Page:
Upload vs. Download Speed

In essence, there is no difference between uploading and downloading data aside from the direction of the data transfer. The faster your internet connection speed, the faster your uploading and downloading capability.

Upload and download speeds are most easily measured when they are symmetrical. This simply means that download and upload speeds are equal to one another. 

While download speeds are often emphasized by broadband providers, upload speeds are also an important consideration. This is particularly true if your business depends on uploading large amounts of data to cloud-based services.

Download speeds are usually much faster than upload speeds because most internet users retrieve data from the internet rather than transmitting data and files to the internet. If you are a user who uploads large files or other information, you should look for faster upload speeds. Many providers are able to easily provide higher upload speeds by lowering download speeds while maintaining the same broadband plan. 

Megabits and Gigabits

The smallest unit of digital data is a bit. A byte is equal to 8 bits and a thousand bytes is a kilobyte. Several years ago, this was the highest level of speed you would need to know. Typical dial-up connections were no more than 56 Kbps.

Broadband speed is typically measured in megabits per second. One megabit is equal to 1000 kilobits and it is commonly stated as Mb or Mbps (e.g., 15Mb or 15 Mbps). Speed requirements are rapidly increasing, with gigabit speeds (Gbps) quickly becoming the new standard for economic development and institutional use.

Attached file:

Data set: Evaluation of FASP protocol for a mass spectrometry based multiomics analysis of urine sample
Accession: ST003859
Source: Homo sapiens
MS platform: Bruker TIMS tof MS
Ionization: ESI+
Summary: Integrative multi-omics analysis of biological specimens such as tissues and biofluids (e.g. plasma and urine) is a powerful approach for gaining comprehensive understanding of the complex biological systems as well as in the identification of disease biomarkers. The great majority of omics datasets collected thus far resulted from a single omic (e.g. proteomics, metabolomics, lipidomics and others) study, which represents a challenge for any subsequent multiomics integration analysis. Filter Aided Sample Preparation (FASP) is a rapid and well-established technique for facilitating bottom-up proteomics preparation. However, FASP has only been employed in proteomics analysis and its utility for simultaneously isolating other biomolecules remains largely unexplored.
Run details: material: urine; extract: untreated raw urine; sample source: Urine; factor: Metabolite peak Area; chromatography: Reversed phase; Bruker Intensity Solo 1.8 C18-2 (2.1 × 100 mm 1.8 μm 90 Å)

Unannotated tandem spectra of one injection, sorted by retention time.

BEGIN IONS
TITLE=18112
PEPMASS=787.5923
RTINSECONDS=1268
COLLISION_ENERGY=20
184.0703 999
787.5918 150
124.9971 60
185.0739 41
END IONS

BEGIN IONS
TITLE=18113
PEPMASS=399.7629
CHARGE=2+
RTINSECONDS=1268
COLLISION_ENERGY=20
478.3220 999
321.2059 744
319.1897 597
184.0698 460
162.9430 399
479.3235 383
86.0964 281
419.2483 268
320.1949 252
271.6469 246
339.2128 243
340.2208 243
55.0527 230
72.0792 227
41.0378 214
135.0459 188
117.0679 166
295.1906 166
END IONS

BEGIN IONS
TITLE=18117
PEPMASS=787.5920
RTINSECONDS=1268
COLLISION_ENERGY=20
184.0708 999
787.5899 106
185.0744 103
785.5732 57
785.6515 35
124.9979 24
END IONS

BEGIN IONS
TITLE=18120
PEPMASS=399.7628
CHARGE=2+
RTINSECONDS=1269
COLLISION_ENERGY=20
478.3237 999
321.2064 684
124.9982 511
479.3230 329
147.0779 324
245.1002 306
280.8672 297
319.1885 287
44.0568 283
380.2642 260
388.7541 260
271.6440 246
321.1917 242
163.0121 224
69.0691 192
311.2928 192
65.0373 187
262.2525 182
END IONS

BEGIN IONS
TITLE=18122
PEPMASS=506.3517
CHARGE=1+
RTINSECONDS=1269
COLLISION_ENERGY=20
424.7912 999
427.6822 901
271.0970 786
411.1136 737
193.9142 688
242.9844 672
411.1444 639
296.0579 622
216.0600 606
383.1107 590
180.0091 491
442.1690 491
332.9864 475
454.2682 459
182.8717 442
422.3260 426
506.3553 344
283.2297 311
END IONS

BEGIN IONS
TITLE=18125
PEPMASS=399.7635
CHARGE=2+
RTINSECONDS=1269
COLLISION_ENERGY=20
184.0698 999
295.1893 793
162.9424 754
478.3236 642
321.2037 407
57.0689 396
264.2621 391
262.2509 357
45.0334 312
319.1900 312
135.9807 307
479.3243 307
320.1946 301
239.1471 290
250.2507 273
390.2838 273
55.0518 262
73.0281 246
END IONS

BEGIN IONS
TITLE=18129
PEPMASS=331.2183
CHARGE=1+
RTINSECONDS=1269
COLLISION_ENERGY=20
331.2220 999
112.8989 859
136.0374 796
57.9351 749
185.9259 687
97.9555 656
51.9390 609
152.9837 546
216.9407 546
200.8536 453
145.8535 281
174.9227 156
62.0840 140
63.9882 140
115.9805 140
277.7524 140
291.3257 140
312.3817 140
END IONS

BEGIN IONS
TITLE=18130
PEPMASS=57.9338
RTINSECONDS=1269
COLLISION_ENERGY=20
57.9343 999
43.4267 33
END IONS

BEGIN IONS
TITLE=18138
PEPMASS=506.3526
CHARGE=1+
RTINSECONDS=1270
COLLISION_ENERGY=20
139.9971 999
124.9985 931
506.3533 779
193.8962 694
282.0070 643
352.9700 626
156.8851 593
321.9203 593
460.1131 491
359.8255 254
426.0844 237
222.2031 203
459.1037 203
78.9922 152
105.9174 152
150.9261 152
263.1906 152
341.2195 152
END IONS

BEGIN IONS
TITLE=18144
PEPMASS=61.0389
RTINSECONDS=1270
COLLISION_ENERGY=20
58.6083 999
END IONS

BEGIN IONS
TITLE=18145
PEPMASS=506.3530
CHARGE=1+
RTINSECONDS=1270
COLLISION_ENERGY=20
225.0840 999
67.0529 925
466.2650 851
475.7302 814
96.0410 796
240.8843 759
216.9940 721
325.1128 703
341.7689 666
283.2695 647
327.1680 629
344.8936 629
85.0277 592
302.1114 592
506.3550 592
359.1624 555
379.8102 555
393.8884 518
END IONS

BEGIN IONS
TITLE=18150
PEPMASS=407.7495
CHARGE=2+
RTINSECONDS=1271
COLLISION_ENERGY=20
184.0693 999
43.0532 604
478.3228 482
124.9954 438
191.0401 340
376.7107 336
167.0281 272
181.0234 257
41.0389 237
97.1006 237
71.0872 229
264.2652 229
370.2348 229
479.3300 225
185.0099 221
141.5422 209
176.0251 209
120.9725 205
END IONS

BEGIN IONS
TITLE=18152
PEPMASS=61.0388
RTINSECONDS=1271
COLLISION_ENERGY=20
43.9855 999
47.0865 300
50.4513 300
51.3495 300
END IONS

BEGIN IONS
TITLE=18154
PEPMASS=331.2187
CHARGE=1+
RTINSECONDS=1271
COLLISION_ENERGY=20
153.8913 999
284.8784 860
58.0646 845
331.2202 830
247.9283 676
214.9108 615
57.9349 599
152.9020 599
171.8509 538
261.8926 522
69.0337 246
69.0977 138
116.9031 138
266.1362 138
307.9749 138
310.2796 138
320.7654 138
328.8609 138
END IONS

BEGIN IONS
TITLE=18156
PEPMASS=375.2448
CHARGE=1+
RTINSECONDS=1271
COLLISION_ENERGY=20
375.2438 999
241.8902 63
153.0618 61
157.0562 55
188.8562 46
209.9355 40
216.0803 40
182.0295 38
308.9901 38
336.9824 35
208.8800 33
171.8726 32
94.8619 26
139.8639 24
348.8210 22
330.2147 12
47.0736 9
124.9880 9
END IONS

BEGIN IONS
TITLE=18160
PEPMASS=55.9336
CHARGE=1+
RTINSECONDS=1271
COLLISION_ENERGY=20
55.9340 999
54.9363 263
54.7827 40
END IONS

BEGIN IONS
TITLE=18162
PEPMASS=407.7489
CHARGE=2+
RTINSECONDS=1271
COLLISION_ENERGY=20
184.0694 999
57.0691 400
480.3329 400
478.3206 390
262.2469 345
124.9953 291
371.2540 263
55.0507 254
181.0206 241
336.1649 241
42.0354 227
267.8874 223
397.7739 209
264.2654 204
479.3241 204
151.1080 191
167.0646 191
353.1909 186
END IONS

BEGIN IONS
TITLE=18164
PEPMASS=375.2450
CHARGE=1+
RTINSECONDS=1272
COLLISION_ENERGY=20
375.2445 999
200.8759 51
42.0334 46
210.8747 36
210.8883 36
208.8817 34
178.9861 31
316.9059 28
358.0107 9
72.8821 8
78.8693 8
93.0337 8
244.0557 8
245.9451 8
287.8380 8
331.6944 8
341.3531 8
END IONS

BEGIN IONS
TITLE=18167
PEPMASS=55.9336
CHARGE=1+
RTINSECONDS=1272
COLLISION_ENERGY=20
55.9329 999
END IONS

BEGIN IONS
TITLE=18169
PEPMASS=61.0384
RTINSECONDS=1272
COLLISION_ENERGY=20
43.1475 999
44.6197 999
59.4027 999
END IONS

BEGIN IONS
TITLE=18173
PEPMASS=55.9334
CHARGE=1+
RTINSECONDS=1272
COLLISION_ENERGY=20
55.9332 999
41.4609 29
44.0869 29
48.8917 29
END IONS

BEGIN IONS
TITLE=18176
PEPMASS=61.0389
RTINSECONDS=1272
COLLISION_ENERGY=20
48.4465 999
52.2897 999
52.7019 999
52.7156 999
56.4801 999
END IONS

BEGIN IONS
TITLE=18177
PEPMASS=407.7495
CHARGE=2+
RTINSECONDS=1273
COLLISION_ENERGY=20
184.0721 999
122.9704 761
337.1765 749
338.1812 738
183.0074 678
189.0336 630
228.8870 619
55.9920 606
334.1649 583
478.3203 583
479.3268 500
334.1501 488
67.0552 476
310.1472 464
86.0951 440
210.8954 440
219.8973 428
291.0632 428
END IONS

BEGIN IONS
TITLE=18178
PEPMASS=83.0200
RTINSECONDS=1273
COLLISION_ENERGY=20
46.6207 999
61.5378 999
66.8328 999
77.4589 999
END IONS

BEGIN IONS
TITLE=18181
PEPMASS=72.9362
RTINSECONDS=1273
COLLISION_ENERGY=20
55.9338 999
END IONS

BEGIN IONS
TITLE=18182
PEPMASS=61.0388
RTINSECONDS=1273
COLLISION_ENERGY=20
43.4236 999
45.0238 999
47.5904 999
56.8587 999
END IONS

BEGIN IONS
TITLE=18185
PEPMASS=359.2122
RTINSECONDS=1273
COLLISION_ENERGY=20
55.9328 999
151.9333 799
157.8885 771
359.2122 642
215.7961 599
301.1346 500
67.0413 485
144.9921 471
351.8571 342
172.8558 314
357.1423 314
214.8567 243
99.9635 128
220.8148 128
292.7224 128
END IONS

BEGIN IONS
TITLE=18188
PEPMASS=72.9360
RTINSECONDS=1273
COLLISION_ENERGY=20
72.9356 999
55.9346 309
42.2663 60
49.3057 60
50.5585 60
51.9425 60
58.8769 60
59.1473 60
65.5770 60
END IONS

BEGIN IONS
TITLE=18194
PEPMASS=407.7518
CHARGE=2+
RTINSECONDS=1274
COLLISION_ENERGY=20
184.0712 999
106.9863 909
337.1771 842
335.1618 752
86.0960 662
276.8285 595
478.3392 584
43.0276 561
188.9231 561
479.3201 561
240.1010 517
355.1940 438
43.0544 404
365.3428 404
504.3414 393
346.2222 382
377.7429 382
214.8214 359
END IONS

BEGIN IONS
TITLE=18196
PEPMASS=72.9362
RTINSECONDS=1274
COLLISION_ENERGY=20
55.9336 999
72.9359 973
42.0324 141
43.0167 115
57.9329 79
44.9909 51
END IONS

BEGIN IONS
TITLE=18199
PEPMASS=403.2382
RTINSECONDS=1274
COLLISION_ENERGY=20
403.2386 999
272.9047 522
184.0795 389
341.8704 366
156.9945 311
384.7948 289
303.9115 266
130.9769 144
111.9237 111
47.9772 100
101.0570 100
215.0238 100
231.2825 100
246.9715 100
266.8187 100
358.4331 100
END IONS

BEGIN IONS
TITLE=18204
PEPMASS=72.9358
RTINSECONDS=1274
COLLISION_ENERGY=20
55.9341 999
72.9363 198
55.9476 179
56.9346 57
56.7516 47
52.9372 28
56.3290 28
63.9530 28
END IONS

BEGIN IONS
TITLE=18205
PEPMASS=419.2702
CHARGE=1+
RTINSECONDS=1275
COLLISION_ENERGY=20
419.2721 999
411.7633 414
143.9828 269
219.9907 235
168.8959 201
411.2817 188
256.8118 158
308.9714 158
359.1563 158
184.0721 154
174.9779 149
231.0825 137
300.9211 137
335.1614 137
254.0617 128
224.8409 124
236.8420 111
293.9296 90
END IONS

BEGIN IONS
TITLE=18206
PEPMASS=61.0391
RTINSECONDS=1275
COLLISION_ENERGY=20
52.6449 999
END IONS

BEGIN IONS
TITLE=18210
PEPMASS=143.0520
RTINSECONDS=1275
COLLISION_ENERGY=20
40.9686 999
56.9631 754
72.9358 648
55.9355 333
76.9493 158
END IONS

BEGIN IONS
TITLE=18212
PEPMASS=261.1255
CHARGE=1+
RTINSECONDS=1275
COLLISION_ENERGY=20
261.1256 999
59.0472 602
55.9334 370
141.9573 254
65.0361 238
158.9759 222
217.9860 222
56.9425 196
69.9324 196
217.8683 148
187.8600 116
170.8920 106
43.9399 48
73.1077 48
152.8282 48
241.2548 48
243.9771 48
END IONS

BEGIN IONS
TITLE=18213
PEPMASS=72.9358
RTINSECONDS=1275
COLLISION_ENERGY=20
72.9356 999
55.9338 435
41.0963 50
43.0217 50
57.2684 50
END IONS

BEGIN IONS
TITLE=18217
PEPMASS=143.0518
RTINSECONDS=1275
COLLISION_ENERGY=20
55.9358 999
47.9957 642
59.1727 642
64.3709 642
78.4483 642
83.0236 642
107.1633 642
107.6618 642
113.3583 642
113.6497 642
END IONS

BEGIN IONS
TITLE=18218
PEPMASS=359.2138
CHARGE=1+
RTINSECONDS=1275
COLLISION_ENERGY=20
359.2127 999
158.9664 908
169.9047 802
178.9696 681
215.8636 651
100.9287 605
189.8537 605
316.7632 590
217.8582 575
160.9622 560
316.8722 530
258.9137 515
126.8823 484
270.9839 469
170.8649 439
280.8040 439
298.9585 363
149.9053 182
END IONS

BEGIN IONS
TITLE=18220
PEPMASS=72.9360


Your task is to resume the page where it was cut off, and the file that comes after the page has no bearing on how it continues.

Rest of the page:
Which Technology Is Best?

Now that you are able to determine what speed you need to run the applications you want, which broadband technology is able to deliver those speeds?

By its very definition, broadband is a high-speed Internet connection which is also always on. Dial-up access, on the other hand, requires a modem to initiate a 56 Kbps connection to the Internet.

The Federal Communications Commission (FCC) raised the minimum speed of broadband to 4 Mbps downstream and 1 Mbps upstream. This is now the new standard for a minimum broadband connection. However, this is inadequate for many applications, including streaming video services such as Netflix.

The FCC outlined out an ambitious goal in the National Broadband Plan with regard to broadband speeds. One of President Obama's primary broadband goals was to connect 100 million people to 100 Mbps speeds by 2020.

Broadband Technology and Speeds

Broadband TechnologyDownload Speed RangeConnection
Dial-upUp to 56kbpsPhone Line
DSL768 Kbps - 6 MbpsPhone Line
Satellite400 Kbps - 2 MbpsWireless Satellite
3G50 Kbps - 1.5 MbpsWireless
Cable Modem1 Mbps - 1 GbpsCoaxial Cable
WiMaxup to 128 MbpsWireless
Fiberup to 1 GbpsFiber optics
4G / LTEup to 12 MbpsMobile Wireless

How to Test Your Speed

If the speed of your connection may be different than what your provider advertises, how do you know what you're actually getting? The FCC offers tips and a testing platform to help you determine if you're getting the speed you're paying for.

Another option is to use an online speed test and quite a few are available for free. There may even be one specific to your internet provider if you use one of the larger companies. One non-ISP to check out is speedof.me. It's very easy to use and will give you relatively accurate results in a minute or so.

If you find that your connection seems slow or that it's not testing to the standards your service should provide, call the company and discuss this with them. Of course, we must keep in mind that our equipment plays a factor as well. A slow wireless router or computer can seriously damper your internet connection.